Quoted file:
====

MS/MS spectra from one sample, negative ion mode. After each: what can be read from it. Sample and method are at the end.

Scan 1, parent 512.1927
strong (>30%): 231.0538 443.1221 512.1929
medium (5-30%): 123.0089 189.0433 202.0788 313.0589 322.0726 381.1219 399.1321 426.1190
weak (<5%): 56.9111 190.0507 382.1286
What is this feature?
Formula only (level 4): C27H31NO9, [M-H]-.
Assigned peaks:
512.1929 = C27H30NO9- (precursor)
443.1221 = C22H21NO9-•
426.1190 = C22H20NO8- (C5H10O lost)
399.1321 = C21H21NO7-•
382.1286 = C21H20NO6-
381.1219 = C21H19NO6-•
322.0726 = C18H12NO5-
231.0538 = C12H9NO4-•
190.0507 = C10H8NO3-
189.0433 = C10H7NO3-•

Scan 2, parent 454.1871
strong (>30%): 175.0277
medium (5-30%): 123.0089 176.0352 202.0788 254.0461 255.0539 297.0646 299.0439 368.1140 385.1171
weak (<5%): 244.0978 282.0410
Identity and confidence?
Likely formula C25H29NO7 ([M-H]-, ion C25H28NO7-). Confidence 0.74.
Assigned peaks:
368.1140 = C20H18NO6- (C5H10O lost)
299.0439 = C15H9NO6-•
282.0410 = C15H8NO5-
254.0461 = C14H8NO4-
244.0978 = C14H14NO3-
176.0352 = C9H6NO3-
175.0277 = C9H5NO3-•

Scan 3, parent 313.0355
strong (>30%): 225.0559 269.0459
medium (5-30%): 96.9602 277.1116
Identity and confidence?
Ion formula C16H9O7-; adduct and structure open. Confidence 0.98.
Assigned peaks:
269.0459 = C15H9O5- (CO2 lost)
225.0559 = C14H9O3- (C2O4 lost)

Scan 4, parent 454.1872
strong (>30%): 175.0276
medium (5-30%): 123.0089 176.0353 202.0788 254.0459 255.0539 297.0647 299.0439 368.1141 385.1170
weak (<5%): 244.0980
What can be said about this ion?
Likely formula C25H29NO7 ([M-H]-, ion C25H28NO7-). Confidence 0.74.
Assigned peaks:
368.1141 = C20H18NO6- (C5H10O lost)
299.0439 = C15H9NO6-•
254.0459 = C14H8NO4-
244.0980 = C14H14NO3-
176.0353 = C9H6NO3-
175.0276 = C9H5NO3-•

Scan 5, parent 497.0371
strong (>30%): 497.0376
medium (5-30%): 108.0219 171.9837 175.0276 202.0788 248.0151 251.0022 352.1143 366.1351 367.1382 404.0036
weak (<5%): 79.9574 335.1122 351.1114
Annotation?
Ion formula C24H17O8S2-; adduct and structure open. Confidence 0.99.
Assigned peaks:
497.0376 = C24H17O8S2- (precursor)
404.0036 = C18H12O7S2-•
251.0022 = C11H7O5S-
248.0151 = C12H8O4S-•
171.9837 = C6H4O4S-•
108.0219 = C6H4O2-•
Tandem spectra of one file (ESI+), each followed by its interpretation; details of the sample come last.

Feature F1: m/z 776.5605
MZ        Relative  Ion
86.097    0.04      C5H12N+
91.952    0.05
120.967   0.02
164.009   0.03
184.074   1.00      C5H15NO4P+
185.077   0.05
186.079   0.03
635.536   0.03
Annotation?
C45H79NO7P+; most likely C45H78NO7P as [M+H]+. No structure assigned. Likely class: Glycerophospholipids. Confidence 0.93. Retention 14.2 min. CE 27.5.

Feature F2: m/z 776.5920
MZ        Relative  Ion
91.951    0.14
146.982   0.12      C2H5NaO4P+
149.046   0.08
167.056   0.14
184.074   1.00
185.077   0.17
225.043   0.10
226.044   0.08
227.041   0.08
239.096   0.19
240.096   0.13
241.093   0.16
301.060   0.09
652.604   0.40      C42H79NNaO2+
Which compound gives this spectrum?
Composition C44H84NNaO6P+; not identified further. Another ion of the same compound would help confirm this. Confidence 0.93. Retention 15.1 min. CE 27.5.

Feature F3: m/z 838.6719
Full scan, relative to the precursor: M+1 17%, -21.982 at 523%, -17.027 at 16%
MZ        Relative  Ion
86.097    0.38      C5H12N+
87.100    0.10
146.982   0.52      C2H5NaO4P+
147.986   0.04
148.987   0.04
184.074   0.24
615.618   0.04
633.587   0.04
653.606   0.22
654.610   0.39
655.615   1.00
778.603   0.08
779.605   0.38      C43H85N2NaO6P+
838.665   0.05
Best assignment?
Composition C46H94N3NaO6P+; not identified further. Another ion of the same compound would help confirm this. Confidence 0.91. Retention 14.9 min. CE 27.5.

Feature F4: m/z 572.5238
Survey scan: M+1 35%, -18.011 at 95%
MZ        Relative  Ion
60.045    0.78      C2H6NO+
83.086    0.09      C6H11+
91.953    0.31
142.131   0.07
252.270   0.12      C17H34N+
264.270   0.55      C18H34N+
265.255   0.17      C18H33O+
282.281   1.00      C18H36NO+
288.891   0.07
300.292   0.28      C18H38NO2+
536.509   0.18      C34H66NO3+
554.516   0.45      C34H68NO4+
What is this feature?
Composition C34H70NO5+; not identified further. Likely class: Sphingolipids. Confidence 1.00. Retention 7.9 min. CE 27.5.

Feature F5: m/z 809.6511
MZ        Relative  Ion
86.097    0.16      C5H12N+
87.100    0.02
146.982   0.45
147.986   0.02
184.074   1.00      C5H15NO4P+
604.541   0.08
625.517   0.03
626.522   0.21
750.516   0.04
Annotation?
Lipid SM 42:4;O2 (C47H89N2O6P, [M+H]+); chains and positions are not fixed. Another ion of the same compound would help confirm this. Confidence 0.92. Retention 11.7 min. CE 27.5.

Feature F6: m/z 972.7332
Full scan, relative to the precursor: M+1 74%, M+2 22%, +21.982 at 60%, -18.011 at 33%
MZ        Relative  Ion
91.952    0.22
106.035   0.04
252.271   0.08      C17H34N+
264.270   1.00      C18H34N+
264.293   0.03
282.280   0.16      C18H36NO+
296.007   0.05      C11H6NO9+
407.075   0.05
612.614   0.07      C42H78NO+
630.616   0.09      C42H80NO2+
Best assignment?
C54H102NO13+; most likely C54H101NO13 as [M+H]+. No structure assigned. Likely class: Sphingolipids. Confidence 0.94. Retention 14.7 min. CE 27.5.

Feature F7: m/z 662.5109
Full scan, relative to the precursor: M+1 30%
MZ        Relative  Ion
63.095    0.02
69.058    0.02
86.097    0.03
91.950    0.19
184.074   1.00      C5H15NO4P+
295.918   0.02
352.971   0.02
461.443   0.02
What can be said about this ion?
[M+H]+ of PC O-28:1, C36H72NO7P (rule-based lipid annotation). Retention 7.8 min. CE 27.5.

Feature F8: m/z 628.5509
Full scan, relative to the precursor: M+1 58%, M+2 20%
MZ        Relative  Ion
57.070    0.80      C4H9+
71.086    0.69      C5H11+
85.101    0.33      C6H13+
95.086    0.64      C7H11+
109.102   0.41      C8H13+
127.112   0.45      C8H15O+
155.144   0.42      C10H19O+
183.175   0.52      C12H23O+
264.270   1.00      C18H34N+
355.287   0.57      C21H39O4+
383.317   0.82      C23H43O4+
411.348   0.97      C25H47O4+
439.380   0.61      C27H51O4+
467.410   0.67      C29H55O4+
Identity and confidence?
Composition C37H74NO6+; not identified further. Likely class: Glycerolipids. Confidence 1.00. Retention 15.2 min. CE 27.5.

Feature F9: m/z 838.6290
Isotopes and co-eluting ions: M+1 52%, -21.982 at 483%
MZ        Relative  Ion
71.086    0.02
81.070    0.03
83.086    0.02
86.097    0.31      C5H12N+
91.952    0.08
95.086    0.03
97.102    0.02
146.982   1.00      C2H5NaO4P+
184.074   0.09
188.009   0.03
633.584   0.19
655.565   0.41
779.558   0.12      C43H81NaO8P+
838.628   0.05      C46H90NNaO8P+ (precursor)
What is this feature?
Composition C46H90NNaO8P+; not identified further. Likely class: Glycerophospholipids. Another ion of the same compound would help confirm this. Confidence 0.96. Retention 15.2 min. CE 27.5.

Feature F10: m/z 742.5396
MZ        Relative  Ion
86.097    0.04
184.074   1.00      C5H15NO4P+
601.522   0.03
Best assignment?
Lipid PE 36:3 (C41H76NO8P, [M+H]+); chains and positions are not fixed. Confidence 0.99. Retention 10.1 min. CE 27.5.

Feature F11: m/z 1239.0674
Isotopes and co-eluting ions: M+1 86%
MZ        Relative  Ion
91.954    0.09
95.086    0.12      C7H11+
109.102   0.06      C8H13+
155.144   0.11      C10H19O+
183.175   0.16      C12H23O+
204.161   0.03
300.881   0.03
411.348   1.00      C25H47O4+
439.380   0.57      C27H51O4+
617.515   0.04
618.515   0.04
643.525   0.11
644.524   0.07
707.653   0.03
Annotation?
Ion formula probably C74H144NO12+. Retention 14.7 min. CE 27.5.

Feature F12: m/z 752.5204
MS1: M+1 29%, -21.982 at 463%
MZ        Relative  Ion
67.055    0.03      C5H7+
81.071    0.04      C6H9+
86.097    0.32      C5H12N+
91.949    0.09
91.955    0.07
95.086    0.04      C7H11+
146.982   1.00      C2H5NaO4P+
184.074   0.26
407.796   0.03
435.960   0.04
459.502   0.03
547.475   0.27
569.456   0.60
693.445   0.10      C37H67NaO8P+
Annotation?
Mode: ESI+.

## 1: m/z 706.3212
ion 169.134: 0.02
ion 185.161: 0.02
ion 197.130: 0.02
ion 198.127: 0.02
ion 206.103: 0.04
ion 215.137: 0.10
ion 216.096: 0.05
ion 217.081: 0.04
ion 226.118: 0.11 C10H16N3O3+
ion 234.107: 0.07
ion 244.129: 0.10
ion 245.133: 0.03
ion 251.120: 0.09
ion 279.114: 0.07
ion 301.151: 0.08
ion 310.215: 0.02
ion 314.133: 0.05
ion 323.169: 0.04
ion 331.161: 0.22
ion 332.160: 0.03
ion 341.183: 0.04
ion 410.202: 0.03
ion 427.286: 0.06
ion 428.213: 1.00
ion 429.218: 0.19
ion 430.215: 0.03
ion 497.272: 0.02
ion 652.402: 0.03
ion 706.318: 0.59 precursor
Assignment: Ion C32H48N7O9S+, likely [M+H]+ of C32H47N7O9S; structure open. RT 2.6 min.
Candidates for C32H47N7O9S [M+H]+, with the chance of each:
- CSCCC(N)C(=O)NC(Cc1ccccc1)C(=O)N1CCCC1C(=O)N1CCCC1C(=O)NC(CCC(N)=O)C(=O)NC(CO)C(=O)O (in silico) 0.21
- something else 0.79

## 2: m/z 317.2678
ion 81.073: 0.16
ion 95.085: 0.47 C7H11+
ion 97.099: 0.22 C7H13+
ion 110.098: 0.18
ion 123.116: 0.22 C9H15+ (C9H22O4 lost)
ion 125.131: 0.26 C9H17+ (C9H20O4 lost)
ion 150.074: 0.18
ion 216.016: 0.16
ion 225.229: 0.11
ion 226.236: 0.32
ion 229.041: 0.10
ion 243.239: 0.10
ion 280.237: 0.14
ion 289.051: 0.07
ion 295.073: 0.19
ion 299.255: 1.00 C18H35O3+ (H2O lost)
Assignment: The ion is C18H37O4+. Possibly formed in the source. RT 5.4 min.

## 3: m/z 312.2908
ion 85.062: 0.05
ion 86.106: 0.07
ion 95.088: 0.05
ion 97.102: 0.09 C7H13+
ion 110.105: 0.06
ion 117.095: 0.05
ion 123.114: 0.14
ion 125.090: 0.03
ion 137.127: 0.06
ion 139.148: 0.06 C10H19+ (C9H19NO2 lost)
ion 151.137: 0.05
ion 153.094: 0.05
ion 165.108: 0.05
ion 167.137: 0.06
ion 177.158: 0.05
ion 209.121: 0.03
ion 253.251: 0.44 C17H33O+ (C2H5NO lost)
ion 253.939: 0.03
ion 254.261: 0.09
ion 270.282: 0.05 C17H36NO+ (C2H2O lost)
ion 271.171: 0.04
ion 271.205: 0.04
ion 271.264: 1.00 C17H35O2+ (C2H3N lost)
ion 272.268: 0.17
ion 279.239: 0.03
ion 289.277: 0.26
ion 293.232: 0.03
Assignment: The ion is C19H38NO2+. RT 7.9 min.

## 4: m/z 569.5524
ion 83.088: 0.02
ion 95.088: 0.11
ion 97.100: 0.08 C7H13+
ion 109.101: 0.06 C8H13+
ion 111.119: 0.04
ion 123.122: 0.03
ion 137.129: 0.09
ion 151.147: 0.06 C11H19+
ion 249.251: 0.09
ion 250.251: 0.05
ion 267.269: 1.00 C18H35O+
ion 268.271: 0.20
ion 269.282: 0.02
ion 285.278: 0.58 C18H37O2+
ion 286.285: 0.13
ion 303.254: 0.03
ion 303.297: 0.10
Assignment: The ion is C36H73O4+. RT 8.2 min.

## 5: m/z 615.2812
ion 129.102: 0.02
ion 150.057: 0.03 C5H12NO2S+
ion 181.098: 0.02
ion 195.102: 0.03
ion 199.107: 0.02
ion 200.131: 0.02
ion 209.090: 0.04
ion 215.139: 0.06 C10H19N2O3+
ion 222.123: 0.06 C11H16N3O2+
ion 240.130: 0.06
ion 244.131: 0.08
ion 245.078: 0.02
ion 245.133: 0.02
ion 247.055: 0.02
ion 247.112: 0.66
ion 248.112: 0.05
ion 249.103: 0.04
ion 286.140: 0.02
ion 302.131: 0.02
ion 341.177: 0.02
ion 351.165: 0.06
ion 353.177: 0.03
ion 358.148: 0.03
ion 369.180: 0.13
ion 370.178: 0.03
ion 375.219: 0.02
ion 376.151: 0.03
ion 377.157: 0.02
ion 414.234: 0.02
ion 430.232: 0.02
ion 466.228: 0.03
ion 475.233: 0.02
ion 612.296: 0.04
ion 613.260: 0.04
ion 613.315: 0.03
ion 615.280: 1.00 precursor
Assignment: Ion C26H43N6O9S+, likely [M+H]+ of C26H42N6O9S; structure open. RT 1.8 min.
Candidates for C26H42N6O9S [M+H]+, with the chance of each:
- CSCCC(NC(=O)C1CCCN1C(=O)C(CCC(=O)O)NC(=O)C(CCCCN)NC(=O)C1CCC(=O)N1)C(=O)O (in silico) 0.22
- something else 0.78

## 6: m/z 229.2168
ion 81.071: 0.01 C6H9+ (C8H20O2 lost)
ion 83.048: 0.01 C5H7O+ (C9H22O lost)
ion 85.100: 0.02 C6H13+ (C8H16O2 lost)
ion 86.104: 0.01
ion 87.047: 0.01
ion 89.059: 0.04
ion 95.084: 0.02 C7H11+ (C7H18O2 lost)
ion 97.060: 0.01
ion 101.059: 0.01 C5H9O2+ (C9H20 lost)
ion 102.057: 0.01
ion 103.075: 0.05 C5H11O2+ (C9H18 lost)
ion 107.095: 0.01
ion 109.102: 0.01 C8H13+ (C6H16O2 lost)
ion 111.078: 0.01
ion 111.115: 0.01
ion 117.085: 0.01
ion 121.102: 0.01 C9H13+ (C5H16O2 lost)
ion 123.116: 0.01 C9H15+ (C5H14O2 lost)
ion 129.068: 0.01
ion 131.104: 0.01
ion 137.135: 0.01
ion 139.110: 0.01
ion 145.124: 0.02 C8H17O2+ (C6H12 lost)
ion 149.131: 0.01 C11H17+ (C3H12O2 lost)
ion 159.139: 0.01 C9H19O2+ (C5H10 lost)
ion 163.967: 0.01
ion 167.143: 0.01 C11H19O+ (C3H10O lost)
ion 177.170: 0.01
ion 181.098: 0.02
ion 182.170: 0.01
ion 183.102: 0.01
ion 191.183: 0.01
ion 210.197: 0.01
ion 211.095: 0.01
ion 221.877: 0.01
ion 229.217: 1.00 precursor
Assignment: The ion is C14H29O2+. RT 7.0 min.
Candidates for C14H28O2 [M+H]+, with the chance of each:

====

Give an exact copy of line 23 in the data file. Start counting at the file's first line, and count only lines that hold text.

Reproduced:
Identity and confidence?